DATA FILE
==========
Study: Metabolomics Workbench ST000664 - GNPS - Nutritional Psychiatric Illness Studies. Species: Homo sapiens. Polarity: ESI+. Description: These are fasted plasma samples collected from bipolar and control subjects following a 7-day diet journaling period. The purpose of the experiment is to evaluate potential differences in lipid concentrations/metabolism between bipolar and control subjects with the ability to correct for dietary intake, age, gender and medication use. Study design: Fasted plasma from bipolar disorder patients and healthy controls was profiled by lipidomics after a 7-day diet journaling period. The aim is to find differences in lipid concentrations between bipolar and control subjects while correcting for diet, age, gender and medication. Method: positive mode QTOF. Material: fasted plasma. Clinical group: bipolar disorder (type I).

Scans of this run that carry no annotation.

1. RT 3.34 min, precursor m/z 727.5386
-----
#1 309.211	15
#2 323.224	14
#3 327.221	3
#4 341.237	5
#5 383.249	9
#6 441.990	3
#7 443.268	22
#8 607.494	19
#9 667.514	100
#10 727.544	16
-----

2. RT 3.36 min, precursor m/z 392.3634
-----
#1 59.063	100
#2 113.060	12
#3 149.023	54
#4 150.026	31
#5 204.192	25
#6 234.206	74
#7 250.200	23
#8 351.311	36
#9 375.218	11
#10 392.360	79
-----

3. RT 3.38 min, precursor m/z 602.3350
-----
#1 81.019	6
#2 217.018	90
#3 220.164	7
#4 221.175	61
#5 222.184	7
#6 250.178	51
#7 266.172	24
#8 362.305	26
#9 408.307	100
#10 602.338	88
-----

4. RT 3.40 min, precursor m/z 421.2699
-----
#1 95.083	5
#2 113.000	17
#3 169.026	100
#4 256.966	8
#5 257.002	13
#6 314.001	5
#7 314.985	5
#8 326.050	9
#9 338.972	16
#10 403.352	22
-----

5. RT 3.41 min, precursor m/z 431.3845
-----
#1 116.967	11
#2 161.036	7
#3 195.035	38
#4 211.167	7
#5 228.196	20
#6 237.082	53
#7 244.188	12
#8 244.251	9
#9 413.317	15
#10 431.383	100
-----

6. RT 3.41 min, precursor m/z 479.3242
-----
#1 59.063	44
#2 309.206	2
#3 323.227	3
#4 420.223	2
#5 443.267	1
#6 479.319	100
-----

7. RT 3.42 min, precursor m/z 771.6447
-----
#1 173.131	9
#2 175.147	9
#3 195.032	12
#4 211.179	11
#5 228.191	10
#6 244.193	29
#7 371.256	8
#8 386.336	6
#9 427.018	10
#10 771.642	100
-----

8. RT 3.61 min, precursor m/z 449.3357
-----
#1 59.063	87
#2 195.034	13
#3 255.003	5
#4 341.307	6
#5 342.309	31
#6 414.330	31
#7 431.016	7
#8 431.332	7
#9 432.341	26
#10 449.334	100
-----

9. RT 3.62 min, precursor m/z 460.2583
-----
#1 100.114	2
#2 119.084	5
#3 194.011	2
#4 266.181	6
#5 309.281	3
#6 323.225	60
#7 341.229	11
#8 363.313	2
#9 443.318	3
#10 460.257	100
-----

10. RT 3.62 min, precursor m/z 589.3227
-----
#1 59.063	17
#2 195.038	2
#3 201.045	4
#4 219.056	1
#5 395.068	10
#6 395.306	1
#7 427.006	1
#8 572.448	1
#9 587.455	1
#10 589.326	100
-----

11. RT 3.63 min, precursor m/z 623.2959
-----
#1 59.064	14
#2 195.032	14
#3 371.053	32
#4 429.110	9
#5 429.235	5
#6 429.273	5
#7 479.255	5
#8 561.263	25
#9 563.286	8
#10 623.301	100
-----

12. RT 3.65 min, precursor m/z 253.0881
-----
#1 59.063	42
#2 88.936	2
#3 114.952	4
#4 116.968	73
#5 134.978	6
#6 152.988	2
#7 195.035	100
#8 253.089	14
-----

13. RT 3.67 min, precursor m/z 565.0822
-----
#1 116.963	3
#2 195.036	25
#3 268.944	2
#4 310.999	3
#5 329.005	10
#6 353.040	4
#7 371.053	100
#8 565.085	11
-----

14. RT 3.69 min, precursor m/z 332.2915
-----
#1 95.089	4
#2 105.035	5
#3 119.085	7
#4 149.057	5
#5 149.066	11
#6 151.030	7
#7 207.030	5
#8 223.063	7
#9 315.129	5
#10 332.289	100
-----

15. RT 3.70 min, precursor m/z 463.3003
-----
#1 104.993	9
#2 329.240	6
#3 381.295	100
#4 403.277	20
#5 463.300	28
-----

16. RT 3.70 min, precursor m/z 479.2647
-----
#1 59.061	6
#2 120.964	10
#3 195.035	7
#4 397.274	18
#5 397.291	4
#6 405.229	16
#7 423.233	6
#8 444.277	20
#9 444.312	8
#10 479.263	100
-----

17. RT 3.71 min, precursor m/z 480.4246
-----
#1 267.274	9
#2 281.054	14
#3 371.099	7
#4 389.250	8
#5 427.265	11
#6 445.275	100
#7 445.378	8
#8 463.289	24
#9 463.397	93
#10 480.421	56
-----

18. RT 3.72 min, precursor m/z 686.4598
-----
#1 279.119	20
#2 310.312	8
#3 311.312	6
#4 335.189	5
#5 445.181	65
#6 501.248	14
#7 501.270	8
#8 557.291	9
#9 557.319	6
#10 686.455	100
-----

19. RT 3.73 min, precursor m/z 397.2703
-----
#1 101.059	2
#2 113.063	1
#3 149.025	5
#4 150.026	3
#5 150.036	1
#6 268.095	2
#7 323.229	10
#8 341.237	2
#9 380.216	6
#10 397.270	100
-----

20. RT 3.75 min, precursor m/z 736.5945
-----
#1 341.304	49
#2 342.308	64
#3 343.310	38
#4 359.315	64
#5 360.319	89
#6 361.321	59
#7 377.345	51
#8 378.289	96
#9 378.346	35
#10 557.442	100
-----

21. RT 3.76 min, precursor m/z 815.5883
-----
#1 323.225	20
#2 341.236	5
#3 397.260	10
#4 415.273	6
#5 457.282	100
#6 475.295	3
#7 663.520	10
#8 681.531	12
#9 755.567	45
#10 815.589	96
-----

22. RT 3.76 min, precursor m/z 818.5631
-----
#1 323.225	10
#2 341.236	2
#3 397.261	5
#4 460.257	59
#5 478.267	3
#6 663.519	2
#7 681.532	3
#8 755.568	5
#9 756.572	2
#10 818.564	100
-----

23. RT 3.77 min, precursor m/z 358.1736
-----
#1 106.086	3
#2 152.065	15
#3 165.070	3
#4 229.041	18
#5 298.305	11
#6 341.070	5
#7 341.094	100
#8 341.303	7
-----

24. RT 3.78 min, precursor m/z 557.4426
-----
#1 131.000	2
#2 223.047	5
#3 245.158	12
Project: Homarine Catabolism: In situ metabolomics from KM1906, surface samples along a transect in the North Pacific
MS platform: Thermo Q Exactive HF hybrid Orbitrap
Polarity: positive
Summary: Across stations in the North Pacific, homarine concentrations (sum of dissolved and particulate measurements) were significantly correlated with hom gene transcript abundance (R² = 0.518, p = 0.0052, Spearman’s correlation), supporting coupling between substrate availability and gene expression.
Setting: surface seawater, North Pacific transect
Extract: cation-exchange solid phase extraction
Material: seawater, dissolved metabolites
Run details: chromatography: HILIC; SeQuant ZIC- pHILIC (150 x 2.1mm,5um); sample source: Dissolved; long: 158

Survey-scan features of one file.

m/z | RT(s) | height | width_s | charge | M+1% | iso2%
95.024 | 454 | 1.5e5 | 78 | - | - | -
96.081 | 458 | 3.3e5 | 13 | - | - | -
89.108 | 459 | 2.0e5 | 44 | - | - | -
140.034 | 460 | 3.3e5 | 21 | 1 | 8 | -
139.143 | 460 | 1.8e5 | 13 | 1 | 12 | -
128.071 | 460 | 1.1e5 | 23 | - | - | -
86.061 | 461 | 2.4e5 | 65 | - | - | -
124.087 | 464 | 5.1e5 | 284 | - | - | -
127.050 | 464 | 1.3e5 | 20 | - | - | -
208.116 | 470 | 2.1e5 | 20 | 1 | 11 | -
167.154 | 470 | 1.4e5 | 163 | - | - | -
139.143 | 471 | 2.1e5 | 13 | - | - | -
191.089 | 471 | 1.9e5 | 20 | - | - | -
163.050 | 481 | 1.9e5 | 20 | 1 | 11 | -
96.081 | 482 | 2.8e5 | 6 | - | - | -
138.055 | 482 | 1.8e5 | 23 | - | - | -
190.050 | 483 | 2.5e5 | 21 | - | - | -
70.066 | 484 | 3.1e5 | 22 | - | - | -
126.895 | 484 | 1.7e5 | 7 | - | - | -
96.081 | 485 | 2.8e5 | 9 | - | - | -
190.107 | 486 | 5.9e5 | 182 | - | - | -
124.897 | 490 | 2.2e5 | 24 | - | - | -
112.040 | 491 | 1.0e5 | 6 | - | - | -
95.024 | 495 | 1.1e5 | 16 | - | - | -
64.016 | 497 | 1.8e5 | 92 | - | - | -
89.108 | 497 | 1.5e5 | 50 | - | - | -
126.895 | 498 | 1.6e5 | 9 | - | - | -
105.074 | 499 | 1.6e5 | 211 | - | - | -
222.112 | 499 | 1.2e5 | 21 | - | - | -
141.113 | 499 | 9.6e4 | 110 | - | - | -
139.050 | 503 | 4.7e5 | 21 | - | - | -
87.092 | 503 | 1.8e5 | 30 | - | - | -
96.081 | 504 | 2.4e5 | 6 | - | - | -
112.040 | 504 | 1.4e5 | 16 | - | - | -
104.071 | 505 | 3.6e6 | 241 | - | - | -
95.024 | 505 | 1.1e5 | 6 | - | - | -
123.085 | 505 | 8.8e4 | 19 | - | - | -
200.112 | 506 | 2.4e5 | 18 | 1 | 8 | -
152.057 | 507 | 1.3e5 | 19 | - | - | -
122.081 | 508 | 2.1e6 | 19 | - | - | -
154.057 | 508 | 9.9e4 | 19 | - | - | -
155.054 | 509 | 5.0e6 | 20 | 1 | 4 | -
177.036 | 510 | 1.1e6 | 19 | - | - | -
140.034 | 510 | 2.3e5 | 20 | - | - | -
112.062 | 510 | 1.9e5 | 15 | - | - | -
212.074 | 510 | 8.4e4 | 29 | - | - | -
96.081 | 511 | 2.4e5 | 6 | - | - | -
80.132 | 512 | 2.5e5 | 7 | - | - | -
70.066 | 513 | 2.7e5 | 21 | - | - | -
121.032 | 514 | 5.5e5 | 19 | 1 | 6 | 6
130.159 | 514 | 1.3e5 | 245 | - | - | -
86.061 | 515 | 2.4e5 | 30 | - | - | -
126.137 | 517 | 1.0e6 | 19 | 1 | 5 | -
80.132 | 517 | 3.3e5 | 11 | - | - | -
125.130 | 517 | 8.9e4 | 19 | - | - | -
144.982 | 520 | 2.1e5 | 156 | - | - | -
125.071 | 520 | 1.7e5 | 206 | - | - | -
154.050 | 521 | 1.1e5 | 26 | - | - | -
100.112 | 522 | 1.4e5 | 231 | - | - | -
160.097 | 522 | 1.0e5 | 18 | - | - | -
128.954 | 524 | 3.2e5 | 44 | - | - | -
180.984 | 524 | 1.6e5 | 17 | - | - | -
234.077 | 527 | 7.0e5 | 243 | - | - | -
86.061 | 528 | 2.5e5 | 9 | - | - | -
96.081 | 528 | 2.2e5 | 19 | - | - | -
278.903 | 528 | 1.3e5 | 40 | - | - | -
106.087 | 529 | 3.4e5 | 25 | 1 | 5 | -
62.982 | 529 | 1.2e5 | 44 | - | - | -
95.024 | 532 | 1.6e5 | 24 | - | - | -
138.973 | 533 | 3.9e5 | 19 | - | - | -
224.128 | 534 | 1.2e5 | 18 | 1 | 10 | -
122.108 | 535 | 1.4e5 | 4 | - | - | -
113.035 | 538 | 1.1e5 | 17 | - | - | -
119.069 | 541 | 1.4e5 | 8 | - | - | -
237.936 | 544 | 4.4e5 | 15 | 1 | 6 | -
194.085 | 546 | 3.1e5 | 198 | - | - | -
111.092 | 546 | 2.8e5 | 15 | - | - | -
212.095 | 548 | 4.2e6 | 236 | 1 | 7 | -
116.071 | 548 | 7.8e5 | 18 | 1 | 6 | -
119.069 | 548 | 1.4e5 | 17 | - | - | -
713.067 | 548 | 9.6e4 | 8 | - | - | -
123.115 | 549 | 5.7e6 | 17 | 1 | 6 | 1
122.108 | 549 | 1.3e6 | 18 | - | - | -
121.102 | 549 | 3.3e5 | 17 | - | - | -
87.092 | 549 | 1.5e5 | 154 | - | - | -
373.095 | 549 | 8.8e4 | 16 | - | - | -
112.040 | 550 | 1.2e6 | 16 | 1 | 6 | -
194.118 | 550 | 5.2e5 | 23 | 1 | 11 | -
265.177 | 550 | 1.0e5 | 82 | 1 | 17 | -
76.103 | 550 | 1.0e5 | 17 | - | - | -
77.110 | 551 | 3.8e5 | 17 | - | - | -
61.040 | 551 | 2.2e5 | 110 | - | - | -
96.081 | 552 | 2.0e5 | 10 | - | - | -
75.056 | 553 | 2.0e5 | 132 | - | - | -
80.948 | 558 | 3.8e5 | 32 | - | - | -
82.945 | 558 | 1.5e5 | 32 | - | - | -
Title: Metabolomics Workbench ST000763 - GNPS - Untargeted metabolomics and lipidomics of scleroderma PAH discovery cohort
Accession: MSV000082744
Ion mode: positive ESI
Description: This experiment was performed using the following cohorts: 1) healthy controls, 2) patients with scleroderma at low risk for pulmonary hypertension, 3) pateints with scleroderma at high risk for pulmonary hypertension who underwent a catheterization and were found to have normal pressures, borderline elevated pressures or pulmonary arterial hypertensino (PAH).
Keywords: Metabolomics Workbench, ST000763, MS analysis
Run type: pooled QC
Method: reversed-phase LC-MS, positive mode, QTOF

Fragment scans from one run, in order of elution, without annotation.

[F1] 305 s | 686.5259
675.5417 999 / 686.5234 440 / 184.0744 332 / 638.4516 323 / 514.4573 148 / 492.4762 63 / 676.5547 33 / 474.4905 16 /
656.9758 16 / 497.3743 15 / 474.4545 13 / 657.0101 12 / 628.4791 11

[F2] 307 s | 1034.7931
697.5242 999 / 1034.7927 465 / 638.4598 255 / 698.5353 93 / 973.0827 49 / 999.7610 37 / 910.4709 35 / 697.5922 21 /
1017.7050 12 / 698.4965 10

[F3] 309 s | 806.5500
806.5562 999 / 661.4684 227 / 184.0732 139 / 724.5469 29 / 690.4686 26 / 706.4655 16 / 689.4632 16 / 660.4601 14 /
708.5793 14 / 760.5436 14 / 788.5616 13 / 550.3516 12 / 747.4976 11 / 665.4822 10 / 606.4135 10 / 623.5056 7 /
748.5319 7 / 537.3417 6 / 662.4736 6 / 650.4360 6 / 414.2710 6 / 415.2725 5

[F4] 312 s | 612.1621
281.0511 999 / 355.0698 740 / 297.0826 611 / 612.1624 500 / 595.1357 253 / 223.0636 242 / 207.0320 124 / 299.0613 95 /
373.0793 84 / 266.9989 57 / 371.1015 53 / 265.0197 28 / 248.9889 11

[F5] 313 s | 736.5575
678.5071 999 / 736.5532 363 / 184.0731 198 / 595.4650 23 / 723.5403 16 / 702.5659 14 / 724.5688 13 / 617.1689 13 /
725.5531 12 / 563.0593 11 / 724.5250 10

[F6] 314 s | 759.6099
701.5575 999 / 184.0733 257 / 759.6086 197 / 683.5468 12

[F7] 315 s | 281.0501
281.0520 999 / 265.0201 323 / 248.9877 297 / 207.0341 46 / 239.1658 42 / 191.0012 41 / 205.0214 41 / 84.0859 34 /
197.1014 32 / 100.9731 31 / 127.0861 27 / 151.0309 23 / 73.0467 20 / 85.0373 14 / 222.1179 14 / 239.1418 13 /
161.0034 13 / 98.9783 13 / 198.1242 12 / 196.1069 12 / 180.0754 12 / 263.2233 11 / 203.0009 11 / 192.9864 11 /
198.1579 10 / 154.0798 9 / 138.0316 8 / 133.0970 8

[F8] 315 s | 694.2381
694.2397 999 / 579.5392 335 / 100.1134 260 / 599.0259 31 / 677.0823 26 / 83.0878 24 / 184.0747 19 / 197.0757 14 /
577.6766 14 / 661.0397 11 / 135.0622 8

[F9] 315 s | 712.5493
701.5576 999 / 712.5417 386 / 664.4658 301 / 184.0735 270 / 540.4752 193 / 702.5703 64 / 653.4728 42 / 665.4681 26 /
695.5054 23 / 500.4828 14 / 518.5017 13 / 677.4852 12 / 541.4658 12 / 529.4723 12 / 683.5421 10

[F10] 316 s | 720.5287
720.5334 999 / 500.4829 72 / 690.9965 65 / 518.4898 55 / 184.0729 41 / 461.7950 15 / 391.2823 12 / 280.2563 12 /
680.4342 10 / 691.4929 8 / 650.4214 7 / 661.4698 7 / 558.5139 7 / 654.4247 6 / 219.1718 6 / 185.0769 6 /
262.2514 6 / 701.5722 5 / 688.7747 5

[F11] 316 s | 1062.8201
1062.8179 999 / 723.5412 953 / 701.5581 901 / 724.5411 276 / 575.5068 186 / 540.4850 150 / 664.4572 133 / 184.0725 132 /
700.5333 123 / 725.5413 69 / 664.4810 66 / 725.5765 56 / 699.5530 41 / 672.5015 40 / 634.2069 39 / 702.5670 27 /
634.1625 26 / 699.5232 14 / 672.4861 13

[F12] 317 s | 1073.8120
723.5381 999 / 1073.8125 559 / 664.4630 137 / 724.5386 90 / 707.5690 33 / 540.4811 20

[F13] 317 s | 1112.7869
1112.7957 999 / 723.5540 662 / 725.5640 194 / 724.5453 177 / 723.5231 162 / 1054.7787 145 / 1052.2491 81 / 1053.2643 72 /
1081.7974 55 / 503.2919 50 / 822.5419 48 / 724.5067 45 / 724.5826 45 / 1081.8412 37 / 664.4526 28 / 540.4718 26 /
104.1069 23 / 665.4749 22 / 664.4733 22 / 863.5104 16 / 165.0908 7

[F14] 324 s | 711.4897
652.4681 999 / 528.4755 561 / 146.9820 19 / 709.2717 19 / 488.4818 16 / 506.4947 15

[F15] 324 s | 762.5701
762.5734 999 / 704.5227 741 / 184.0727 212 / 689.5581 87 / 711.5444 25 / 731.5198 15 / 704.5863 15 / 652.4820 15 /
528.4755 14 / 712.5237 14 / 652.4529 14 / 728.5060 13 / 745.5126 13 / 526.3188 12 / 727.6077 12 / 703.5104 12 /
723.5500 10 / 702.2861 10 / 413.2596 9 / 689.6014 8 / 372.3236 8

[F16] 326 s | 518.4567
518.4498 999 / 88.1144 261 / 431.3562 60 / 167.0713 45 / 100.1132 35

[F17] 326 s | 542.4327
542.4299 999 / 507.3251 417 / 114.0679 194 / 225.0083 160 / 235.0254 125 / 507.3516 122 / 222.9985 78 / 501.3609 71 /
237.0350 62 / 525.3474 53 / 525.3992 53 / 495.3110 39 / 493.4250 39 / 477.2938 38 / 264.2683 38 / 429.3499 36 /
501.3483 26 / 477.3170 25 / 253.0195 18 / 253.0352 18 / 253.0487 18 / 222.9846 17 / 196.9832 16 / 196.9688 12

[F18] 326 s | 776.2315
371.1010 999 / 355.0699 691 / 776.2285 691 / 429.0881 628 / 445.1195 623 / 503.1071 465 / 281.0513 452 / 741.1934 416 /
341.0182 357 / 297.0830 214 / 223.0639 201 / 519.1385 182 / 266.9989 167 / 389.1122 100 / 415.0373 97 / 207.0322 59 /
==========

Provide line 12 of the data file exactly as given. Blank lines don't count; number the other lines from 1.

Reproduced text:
#8 607.494	19